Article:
For a game that is ostensibly just about poker hands, Swords and Poker Adventures actually is rather complex. Here are some tips to help you get the upper hand.
The Three Tenets to Success
These are the three rules you should always follow while playing:
1) You want to take as little damage as possible, because you have multiple matches to play in a level, and healing gets expensive after the first health chip.
2) You want to surrender as few bonus rows as possible to your opponent.
3) You want to claim as many of the bonus rows as possible for yourself.
Each round consists of up to 10 turns, with 8 rows/columns/diagonals to be made, with 4 bonus hands to be earned from the top rows and side columns. Ideally, you want to play the board in such a way that either you get all 4 bonus hands, you can prevent your opponent from getting any (even if you only get 2), or you can force your opponent to split the bonus hands with you as a last resort.
How to Get Bonus Hands
The ideal sequence for getting all 4 bonus hands is this:
1) Each opponent only plays horizontal or vertical hands for the first 6 hands.
2) You let the opponent play the first diagonal hand on the 7th hand laid down.
3) You play the second diagonal hand, earning all 4 bonus hands.
You’ll usually go first, and this means that if both players avoid the diagonal hand, you’ll be thrust into the situation where you’ll be laying down the 7th hand and the first diagonal hand, giving them 4 bonus hands. Thus, if the game is going this way, I’d pass at one point. Of course, if your opponent is doing the same for themselves, skipping turns, then don’t worry. Remember, your goal should be ultimately to at least keep them from getting an advantage, not just to let them get all 4 bonus hands. Sometimes 2 and 2 is fine, or even forcing a 2 and 0.
Know When to Hold ’em, Know When to Fold ’em
So, when is the right time to skip if aiming for all 4 bonus hands? I think that when there’s 4 hands left if neither diagonal has been played. This allows you the opportunity to know which 4 new cards you’re getting before you have to make that key diagonal play. You don’t want to skip when only the two diagonals are left, because then you’re basically praying that you get the cards to make a match on the diagonal, and this can wind up surrendering the 4 bonus rows to your opponent.
Pre-existing Matches Count as Matches
If you have nothing to play and don’t want to pass, say in a situation where you can get bonus hands, remember that you don’t have to make a match with the cards you play, necessarily. If a pair or trio already exists on the board, then you can use that as your hand and just get rid of two junk cards.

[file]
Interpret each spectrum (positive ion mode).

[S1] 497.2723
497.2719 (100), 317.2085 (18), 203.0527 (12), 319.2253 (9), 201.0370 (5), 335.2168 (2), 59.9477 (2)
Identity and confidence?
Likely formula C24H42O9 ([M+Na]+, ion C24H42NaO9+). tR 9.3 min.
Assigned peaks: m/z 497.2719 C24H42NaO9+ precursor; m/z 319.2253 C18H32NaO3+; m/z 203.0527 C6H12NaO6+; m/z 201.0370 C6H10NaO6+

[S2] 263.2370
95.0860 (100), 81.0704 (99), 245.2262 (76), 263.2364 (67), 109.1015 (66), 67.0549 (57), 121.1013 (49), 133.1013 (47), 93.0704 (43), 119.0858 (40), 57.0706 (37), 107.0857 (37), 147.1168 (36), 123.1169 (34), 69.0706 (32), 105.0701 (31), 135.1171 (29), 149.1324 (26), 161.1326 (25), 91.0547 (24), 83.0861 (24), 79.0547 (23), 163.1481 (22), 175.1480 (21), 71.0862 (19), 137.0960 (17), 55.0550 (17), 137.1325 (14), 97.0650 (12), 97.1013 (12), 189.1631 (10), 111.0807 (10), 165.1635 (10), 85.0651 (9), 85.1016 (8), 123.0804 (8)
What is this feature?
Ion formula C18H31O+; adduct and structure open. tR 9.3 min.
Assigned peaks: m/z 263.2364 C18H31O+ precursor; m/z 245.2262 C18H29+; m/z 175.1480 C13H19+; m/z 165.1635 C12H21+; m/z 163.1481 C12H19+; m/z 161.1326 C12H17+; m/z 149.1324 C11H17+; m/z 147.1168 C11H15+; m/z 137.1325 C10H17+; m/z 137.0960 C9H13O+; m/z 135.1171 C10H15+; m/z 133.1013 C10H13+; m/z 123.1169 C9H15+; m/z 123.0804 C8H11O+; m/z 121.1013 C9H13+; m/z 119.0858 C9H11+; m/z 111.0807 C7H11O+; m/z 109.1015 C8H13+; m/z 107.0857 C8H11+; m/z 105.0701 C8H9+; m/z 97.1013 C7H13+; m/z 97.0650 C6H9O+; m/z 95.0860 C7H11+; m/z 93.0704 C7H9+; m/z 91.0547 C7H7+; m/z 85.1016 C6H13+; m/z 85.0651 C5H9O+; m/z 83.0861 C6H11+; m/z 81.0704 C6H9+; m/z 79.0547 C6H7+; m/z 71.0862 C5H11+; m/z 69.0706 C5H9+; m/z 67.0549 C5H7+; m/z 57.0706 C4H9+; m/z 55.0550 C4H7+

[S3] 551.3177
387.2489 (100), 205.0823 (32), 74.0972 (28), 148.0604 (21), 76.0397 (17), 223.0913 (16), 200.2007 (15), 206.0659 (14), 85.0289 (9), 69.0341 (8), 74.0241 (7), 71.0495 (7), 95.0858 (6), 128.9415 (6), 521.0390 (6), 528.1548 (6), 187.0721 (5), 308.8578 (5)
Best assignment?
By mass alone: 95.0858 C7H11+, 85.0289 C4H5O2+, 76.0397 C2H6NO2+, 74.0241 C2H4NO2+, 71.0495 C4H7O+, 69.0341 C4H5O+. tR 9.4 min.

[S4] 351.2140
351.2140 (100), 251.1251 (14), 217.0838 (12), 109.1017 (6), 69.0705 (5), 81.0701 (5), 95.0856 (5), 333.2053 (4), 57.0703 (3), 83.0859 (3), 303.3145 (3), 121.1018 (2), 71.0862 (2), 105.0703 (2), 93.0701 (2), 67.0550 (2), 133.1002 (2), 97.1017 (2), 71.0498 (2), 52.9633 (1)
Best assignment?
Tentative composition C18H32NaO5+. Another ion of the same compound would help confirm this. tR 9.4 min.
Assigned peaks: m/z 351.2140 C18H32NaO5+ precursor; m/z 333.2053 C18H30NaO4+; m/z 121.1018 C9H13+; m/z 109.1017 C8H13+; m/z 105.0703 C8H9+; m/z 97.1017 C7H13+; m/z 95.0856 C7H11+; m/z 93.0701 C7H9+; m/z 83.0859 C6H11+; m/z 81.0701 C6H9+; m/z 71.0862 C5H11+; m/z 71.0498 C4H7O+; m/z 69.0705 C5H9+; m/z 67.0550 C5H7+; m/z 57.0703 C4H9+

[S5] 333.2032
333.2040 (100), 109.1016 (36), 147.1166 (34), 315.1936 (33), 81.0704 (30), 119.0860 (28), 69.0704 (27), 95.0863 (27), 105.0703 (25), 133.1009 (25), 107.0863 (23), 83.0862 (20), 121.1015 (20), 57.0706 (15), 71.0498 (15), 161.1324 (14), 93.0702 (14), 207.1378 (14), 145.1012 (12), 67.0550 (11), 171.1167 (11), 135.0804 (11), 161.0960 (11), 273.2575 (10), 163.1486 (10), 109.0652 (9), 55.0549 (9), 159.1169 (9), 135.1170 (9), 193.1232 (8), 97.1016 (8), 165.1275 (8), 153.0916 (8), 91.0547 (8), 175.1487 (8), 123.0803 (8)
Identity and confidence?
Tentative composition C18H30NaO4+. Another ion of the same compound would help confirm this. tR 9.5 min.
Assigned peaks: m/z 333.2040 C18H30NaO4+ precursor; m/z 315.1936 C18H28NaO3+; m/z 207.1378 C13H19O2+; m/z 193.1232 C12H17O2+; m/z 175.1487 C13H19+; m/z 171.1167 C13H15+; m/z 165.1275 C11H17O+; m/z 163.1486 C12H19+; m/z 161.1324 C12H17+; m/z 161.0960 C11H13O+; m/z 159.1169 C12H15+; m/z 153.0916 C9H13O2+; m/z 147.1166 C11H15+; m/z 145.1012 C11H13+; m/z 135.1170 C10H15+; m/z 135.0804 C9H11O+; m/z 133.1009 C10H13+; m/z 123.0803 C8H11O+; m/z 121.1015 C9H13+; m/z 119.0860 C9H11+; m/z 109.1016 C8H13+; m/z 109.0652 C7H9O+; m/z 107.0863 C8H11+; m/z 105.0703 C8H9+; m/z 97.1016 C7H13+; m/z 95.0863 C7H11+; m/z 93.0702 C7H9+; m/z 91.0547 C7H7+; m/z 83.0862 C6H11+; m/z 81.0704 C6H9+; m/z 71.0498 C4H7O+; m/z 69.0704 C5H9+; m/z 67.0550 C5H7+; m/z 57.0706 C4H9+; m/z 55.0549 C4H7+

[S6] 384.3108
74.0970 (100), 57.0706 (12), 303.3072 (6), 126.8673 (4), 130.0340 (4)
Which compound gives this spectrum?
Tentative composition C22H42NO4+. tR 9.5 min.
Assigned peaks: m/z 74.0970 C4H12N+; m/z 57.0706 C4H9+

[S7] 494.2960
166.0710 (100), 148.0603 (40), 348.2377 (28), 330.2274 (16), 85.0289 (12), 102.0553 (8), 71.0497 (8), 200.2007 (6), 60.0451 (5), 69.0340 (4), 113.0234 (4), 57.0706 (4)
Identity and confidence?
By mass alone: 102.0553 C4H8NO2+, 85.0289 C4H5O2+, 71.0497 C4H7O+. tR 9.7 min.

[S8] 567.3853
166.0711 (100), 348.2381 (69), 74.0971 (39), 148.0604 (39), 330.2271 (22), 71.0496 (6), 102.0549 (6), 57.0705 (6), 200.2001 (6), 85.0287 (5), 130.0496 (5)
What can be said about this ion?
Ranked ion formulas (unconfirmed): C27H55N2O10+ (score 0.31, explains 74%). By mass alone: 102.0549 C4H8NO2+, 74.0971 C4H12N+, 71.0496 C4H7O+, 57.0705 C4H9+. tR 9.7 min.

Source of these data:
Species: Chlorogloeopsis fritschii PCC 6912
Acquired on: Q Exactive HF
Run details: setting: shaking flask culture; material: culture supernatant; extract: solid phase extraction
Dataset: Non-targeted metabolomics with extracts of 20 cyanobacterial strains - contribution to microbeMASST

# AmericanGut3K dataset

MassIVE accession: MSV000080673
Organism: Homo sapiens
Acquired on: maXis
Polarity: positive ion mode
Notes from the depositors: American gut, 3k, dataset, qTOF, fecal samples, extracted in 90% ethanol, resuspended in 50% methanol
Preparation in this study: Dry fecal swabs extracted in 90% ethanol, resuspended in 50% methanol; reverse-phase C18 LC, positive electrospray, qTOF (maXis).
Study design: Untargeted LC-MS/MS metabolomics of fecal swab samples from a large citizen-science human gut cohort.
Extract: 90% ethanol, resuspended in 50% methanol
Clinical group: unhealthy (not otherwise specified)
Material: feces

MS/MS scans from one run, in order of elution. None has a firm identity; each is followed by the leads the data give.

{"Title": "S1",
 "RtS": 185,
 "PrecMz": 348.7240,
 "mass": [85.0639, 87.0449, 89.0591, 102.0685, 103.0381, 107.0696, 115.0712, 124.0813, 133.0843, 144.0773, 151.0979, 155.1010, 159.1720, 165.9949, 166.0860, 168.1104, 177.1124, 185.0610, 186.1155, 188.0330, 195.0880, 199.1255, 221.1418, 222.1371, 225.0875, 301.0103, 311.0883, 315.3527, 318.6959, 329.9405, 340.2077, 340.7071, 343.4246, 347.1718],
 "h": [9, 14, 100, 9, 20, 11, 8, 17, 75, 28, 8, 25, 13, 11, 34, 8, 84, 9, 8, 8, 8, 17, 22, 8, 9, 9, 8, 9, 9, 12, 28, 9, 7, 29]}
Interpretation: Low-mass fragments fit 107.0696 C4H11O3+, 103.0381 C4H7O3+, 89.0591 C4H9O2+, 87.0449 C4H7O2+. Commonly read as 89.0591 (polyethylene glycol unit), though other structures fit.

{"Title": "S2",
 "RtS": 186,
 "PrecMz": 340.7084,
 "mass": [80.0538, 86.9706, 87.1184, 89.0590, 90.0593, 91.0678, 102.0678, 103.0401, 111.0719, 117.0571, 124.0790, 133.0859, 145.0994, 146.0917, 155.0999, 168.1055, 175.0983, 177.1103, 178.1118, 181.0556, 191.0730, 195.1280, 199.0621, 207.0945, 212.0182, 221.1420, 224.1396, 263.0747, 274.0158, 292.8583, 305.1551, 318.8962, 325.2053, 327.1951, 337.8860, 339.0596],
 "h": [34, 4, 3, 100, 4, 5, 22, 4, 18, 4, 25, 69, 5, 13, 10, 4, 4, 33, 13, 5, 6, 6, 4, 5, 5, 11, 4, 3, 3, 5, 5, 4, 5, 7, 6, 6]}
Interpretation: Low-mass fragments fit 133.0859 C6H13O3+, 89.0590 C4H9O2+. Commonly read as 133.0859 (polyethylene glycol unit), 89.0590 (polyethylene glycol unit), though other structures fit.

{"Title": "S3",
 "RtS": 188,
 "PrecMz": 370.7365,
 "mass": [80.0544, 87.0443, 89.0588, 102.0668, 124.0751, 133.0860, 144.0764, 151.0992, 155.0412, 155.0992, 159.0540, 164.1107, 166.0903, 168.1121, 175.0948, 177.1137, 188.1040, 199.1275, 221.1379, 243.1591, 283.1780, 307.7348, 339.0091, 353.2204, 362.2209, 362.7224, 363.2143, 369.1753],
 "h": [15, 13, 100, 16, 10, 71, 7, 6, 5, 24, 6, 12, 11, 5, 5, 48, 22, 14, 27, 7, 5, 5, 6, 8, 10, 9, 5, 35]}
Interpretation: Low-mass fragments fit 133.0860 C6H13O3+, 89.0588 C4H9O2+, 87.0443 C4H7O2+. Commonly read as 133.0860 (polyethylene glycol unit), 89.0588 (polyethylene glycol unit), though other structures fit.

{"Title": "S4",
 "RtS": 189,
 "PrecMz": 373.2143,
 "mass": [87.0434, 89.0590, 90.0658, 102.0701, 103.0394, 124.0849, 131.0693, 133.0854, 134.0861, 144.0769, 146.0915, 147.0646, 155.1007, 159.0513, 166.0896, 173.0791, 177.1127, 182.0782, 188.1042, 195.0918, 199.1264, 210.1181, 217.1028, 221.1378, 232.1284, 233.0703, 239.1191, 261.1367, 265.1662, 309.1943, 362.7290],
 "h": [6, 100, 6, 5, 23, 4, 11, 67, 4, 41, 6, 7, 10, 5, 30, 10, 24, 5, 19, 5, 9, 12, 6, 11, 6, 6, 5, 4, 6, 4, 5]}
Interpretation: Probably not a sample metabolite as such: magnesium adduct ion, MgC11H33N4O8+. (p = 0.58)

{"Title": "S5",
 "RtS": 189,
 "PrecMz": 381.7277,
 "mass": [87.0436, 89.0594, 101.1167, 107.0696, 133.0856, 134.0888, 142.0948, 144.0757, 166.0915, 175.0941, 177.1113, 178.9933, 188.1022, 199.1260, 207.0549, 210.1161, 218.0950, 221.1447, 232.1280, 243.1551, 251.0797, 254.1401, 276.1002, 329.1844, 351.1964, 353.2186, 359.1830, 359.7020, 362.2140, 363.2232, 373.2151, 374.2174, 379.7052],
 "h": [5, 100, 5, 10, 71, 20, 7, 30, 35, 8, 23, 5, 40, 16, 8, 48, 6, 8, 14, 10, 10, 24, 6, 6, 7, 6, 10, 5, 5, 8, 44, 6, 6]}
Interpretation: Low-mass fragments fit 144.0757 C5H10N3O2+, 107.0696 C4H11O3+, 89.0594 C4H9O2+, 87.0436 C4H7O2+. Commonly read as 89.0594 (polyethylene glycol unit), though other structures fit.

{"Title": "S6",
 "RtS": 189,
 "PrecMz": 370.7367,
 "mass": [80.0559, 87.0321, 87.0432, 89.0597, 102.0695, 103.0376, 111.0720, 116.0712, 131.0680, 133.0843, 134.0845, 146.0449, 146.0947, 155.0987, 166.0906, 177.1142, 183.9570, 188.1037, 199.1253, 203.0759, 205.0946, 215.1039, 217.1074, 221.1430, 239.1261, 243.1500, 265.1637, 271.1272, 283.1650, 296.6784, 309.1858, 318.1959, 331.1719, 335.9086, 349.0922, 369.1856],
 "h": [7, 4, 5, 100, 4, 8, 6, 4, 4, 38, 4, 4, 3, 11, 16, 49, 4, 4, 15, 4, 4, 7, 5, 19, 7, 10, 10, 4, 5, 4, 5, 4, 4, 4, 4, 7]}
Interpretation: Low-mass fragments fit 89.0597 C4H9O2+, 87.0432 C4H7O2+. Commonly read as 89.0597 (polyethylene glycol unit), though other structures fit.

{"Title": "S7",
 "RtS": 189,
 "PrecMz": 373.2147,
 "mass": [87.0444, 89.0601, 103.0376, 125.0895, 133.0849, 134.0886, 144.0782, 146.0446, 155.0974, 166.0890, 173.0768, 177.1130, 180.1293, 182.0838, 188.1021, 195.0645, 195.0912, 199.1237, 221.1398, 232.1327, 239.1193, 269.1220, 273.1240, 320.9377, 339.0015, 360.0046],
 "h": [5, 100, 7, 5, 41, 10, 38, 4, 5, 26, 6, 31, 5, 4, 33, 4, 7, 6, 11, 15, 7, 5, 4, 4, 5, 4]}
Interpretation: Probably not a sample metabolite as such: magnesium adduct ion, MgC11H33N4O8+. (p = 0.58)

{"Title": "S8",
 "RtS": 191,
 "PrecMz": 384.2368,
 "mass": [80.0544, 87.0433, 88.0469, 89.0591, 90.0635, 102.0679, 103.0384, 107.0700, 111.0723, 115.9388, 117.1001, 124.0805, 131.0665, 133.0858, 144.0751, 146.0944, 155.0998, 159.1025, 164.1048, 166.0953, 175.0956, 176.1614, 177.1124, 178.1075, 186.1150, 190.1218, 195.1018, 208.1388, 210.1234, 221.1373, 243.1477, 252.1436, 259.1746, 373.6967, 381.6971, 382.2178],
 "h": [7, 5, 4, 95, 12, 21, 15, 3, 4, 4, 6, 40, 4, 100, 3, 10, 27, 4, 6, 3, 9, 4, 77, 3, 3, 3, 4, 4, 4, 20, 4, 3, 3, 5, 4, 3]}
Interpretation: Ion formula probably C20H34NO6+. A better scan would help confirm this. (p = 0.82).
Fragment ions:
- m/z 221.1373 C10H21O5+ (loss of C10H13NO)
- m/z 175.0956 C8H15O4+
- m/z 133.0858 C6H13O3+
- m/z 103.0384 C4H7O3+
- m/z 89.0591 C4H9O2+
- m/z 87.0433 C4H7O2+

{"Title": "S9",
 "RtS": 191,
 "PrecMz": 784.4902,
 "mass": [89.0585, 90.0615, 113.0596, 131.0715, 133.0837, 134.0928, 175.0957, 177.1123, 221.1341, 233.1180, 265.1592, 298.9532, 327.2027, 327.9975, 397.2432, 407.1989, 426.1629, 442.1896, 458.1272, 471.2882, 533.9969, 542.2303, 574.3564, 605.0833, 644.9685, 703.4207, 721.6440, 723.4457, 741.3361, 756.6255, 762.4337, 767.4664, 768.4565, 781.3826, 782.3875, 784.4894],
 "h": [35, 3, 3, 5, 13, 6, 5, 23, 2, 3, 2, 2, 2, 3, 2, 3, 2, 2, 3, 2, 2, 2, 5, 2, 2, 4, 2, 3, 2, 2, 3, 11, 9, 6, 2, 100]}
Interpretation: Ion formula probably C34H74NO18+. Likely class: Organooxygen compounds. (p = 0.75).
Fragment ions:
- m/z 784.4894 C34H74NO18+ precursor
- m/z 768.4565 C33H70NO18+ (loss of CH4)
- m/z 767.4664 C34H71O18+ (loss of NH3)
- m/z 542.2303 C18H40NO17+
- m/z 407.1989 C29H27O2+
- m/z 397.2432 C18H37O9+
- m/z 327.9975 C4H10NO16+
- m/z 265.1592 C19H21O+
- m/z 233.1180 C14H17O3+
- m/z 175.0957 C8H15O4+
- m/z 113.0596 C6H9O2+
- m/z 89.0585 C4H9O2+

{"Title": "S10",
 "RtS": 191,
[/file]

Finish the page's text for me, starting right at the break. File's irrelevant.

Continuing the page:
Know When to Use the Wild Card
I usually save the wild card for when I’m going for the bonus rows – because if you use it, you’re guaranteeing that you get to play the bonus rows and your opponent does not – and you get to claim as many of the bonus rows as possible. 2 bonus rows for yourself and 0 for your opponent is always preferable to 2 and 2, even: remember tenet #1, to take as little damage as possible.
In general, I wouldn’t overestimate the AI – they are usually very aggressive, just playing the best hand possible for them. They get smarter as the game goes on, but they’ll sometimes walk straight into these sorts of traps, allowing you to deal out more damage than they can. Remember, a round is over when 10 turns have been played, not when all 8 hands are laid down. So if there are more than 2 skips, then the round will end early, which can be exploited in either direction, but the opponent rarely skips unless they have to.
If You’re Playing for Bonus Rows, Use the Turbo Bonus Spell
Get a 4-row bonus and you’ll do so much damage that you’ll defeat most basic enemies and severely harm most bosses from the combined damage with bonuses.
How to Deal with Out-of-Sequence Diagonal Hands
Now, not all matches will go this way where the CPU player will go for all the bonuses as you will: sometimes a diagonal hand will get played “out of sequence.” How you deal with this is important, whether you need to do it or your opponent does.
If you play the first diagonal hand, you are essentially conceding that you won’t be getting all 4 bonus hands that round. This means that if you play that first diagonal hand, it better be a deadly hand, like a 4 of a kind or a full house, never just a pair or anything like that, because this hand transforms the round irrevocably, and makes it very hard to get all 4.
If your opponent does so, you’re somewhat on the defensive because now you have to ensure that they don’t wind up locking you into a bad situation. Don’t be afraid to skip if it’s not too late in the round to force a situation where you can get at least 2 bonus rows or force them out of a highly-advantageous play. Remember, you can see their two cards showing and their spell status.
It’s generally worth playing that first diagonal if you prefer following the first tenet of “reducing damage” by trading off the opportunity to get all 4 bonus rows in exchange for the likelihood that you’ll never get more than 2.
Early on, you’ll likely be fighting easier foes, and it’s possible to develop some bad habits. Always try to follow the smart strategies I’ve outlined and you’ll dominate this fantasy world of poker.